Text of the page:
Part of her essay foley describes the elite society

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part of her essay, Foley describes the elite society that was present in Washington D.C. during the time Toomer was writing. She also mentions the socialist movement, arguing that it impacted Toomer as well. Foley connects Toomer’s socialist views with the stories in Cane , specifically the second part. The stories in Cane display the social segregation issues that come hand in hand with the racial issues in the city. Foley’s argument differs from Davis’ as they take on two different approaches when analyzing Toomer’s text. Barbara Foley is an English professor at Rutgers-Newark. She has written and published three novels, along with various articles. Currently, she is working on two novels that deal with African American writers and the Left. One of those novels is about Jean Toomer. Helbling, Mark. “Sherwood Anderson and Jean Toomer”. Negro American Literature Forum. 9.2 (1975). 35-9. Web. 9 April 2013. In this brief essay, Helbling discusses a rather personal relationship between Jean Toomer and Sherwood Anderson. He discusses how Anderson tried to understand the cultural and social aspects of African Americans. Most importantly, it stressed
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98 Anderson’s multiple attempts at convincing Toomer he was indeed African American and not white. Anderson believed that Cane was the perfect representation of the “American Black” (qtd. in Helbling). Furthermore, Helbling also mentions how Anderson’s inability to connect with Toomer was due to his opinions and knowledge of African Americans as a whole. I was unable to find personal information on Helbling. However, he does have an extensive literary criticism background because he has written many other articles for several journals. A large majority of his writing is about African American culture and people. He especially writes a lot about significant African American authors such as Toomer, Alain Locke and Claude McKay. Lutenski, Emily. "A Small Man in Big Spaces: The New Negro, the Mestizo, and Jean Toomer's Southwestern Writing." Cane: Authoritative Texts, Contexts, Criticism . Ed. Rudolph P. Byrd and Henry L. Gates, Jr. 2nd ed. New York: W. W. Norton & Company, 2011. 418-39. Print. In her essay, Lutenski describes a photograph of Toomer in New Mexico, a setting that is not reflected in any of his writings or much in any biographical information about him. She explores the differences in Toomer’s writing when he was in the Southwest as opposed to Georgia, New York, and Chicago. Lutenski says that there are two different Toomers: pre- Cane and post- Cane . The main point of her argument is that there is a connection between race and location. She mentions how Toomer’s experiences in the Southwest influenced his view on race and the idea of being mixed. Emily Lutenski is a professor of English at Saint Louis University. She has published one book as well as several articles in different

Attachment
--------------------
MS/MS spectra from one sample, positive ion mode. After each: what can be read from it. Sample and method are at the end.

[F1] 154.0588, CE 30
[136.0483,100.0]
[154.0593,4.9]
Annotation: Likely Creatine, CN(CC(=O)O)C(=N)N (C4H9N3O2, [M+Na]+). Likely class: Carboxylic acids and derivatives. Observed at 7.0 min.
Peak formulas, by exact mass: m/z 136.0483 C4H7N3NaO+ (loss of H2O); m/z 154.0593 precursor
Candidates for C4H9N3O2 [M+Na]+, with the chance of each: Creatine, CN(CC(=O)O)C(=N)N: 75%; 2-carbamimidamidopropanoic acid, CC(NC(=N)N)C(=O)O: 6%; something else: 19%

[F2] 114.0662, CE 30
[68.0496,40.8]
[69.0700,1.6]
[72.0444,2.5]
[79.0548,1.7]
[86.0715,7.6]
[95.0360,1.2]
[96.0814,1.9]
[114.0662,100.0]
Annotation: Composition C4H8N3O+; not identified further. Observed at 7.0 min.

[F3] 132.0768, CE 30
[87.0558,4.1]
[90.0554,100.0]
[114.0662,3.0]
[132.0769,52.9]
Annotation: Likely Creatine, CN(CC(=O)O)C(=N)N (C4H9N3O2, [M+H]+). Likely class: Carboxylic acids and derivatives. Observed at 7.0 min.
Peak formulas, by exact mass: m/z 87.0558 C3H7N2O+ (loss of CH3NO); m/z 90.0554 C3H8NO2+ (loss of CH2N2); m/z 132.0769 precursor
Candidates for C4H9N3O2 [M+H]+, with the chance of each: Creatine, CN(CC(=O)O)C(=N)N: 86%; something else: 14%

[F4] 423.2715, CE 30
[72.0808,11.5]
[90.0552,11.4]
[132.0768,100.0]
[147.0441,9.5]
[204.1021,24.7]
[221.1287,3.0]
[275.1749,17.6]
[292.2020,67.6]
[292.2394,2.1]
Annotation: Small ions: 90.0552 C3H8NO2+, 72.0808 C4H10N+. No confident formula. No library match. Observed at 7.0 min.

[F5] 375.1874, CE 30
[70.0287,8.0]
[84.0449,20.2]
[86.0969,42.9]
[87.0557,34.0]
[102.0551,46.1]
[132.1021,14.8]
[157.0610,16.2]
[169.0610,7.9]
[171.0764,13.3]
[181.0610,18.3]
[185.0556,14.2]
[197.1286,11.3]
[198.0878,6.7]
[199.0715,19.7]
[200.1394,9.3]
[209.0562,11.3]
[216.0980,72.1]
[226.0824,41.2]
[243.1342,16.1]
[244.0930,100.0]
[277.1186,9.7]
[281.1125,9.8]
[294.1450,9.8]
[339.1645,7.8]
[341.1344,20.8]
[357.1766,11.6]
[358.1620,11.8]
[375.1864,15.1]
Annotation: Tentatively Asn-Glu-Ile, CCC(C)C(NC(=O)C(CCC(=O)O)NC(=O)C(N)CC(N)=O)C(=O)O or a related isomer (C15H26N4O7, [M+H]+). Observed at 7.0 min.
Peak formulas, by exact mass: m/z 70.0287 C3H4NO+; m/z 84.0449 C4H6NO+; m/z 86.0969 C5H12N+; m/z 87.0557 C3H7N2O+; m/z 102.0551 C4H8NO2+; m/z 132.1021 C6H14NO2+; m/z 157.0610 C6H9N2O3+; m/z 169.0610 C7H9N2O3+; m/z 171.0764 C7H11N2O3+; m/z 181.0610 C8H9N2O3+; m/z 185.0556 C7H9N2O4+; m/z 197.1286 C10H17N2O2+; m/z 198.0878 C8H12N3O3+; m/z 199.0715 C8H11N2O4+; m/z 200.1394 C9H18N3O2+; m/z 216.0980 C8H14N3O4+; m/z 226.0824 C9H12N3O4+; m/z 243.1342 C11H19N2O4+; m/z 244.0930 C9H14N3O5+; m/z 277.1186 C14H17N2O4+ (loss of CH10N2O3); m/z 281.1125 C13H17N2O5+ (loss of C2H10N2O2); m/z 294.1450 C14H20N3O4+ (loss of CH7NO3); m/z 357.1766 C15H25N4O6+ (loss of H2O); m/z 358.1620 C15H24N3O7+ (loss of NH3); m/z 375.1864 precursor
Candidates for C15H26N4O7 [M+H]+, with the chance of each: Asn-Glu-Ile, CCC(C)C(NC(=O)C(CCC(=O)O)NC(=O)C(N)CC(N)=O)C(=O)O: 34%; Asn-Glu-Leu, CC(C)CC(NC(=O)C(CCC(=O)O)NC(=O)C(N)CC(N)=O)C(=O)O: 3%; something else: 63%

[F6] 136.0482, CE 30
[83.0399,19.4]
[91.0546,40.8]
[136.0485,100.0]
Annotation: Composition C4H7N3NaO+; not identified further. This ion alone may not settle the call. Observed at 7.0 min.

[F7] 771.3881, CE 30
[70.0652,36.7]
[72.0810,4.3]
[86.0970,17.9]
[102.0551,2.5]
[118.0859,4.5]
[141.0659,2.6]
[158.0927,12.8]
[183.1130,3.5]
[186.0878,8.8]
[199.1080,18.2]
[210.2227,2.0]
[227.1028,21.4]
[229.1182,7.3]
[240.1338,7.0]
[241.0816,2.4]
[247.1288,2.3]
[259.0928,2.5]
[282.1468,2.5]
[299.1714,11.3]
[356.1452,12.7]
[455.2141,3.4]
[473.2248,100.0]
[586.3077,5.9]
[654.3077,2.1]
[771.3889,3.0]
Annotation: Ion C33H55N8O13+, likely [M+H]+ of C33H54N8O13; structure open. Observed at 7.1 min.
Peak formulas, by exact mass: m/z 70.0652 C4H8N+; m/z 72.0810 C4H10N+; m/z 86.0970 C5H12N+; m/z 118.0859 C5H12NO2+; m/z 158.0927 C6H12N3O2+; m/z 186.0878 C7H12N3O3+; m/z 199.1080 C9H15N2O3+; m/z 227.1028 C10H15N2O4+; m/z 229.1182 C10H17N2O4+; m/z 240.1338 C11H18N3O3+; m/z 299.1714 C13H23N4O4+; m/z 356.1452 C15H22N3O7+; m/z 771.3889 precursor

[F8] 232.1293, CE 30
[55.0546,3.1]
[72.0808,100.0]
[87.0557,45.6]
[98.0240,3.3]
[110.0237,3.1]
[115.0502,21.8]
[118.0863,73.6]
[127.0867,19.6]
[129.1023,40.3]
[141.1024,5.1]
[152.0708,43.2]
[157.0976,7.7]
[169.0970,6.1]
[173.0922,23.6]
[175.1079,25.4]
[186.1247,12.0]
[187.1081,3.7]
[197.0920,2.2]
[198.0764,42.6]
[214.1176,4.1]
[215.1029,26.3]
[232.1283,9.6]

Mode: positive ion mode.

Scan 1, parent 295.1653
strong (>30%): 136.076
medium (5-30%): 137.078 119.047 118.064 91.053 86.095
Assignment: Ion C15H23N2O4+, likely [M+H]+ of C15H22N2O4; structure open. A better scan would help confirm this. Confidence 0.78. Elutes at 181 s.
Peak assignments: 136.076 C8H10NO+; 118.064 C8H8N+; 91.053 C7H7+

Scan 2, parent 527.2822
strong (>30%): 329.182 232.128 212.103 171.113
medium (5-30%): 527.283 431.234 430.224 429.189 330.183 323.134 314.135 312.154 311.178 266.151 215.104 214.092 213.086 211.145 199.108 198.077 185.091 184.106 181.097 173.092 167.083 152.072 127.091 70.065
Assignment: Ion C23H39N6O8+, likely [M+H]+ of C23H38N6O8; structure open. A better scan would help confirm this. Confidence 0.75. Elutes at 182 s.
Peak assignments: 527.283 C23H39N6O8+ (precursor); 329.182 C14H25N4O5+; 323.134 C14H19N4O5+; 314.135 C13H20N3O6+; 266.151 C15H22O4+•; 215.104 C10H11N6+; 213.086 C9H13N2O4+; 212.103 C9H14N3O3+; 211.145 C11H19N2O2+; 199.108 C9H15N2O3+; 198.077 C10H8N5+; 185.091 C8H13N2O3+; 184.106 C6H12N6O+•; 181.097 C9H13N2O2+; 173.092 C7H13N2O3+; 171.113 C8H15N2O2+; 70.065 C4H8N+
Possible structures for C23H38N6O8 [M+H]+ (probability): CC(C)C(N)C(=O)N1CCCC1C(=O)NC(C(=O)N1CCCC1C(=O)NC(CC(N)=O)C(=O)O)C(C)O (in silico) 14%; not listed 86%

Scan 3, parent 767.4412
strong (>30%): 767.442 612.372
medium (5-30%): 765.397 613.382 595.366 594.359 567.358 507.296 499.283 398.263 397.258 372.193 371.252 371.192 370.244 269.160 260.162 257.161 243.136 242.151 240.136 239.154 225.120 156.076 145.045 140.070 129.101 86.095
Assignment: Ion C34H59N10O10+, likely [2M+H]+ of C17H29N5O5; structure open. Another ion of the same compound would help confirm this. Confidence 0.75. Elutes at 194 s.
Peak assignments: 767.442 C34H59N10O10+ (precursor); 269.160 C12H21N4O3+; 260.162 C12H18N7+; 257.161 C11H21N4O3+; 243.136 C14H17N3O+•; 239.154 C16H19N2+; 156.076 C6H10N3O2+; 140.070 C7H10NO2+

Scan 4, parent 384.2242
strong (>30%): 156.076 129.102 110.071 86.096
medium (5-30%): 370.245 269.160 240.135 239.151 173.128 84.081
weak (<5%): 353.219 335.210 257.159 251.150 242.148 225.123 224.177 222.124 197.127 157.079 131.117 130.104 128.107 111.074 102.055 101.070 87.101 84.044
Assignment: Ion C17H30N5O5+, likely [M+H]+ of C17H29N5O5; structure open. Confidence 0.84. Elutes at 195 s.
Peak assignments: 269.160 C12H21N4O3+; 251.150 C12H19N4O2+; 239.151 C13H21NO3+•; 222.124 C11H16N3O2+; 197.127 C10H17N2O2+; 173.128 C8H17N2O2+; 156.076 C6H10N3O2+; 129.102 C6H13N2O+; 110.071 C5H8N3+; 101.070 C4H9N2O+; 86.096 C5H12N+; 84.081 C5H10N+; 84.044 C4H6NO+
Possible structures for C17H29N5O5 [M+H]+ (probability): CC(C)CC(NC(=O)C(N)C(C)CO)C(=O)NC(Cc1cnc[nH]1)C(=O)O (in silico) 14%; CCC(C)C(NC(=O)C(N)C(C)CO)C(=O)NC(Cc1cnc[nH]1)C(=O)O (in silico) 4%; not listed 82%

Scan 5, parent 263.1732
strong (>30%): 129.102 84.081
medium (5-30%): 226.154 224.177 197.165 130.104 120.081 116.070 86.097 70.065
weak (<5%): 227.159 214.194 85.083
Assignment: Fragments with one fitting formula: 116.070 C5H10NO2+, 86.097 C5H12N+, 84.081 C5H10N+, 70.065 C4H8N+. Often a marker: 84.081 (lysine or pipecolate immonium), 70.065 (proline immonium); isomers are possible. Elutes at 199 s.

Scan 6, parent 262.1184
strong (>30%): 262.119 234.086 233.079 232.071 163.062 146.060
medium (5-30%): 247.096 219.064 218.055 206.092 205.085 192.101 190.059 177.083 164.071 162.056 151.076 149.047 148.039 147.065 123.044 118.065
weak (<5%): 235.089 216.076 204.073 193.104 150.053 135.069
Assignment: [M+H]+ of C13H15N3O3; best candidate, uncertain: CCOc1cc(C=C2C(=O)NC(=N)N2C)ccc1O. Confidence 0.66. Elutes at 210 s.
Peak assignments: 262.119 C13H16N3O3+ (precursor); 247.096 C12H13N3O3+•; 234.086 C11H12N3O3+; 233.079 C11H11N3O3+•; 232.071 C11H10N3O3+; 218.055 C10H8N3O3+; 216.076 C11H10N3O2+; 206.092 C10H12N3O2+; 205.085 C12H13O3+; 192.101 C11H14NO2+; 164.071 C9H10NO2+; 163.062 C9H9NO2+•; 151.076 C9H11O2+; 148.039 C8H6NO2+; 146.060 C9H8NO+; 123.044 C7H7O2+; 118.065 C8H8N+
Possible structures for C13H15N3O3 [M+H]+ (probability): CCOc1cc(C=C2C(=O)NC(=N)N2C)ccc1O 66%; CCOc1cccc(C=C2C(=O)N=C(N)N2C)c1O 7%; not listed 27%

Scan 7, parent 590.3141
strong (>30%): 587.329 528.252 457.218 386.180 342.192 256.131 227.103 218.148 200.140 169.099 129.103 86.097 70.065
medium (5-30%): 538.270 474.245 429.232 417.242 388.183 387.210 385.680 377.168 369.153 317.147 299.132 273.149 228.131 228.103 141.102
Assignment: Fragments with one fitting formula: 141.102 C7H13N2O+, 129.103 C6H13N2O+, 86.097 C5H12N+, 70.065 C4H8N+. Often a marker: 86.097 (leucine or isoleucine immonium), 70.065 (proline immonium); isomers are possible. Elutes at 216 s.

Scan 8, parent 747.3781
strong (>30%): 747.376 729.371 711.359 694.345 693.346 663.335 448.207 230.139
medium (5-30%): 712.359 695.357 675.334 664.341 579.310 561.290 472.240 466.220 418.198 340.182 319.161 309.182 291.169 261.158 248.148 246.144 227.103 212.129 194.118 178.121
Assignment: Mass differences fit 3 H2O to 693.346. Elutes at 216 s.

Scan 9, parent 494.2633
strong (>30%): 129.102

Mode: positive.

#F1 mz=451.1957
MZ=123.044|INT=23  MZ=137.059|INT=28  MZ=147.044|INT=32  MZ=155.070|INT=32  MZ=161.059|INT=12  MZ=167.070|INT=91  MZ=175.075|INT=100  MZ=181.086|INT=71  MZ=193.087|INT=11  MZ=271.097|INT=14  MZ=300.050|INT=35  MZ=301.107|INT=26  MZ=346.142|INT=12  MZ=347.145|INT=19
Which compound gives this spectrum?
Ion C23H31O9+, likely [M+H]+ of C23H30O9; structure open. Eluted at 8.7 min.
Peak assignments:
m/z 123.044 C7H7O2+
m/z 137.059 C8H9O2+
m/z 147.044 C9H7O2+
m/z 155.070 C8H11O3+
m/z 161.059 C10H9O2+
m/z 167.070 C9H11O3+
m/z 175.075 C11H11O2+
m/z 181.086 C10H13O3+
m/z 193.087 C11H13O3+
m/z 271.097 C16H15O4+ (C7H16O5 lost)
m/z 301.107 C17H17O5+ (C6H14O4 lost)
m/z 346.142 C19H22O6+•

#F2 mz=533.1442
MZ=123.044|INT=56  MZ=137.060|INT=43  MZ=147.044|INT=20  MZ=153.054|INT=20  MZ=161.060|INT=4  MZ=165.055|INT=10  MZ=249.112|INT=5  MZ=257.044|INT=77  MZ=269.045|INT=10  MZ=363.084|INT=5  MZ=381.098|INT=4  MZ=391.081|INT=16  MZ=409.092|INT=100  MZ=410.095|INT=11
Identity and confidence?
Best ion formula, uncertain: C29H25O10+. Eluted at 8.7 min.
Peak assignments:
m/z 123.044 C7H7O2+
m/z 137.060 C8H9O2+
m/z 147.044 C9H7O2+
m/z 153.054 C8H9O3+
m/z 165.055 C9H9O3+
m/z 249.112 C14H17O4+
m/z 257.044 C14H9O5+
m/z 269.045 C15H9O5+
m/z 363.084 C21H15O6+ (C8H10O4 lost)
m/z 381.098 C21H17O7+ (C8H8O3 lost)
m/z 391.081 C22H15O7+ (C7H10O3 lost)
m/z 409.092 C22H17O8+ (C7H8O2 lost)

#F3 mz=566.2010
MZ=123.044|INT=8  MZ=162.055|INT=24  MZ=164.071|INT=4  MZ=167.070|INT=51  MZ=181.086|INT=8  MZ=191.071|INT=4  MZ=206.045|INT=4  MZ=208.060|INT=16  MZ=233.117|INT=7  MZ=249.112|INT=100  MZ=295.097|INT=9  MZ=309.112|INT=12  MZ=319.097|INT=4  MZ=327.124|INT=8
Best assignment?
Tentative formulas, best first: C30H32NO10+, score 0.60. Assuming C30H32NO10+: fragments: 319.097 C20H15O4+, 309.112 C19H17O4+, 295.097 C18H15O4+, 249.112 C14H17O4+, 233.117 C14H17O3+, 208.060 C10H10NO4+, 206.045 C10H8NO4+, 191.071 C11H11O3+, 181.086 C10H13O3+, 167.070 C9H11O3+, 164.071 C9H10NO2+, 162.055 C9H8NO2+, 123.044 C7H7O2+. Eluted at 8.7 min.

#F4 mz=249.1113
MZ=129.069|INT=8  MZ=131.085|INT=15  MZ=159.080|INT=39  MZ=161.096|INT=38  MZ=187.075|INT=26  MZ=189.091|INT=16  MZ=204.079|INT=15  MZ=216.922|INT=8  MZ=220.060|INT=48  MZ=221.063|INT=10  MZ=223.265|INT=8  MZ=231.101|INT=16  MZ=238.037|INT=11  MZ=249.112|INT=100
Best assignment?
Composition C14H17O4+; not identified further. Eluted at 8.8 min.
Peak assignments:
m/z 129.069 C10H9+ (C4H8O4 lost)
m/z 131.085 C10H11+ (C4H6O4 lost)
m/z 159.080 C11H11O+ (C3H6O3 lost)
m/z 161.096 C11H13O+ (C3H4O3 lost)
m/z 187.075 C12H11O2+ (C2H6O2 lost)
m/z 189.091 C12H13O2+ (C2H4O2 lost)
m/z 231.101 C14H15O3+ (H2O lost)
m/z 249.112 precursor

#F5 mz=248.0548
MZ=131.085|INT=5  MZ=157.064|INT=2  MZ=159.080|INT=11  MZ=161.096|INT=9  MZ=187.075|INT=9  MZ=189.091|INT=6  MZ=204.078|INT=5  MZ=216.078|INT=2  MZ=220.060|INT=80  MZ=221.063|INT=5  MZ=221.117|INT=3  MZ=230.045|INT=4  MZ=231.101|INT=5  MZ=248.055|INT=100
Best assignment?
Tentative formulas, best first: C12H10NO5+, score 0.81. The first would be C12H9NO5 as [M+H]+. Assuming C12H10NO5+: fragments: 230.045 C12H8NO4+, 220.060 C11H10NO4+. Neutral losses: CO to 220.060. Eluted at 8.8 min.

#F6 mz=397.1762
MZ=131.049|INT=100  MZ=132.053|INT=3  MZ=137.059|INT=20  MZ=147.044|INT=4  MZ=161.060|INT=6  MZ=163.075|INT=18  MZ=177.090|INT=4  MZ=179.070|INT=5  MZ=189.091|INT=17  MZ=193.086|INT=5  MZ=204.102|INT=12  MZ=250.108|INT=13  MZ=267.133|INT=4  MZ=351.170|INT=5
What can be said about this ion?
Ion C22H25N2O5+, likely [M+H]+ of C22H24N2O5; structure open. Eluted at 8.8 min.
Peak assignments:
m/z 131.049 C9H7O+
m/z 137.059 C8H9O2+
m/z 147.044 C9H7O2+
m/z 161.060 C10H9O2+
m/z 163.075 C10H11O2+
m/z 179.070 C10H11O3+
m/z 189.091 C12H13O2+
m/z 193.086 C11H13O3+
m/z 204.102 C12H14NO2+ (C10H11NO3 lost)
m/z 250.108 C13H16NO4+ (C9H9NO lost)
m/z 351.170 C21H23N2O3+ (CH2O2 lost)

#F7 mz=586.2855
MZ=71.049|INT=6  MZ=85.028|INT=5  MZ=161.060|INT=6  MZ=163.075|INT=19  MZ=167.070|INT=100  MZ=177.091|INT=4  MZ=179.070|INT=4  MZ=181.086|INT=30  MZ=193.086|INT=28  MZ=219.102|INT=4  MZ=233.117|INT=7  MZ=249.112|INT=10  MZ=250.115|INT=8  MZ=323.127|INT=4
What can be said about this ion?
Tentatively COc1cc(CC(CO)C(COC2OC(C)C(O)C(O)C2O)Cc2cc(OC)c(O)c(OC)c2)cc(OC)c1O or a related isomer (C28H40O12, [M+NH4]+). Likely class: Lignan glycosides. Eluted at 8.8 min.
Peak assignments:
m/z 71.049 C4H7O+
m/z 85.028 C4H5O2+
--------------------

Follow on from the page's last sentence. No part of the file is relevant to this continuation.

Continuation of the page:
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99 Jung literary journals. She studies twentieth century American literature with a focus on different ethnic groups and cultures. Her evaluation of Toomer and his influences is fair and she provides a detailed amount of evidence to support her claims.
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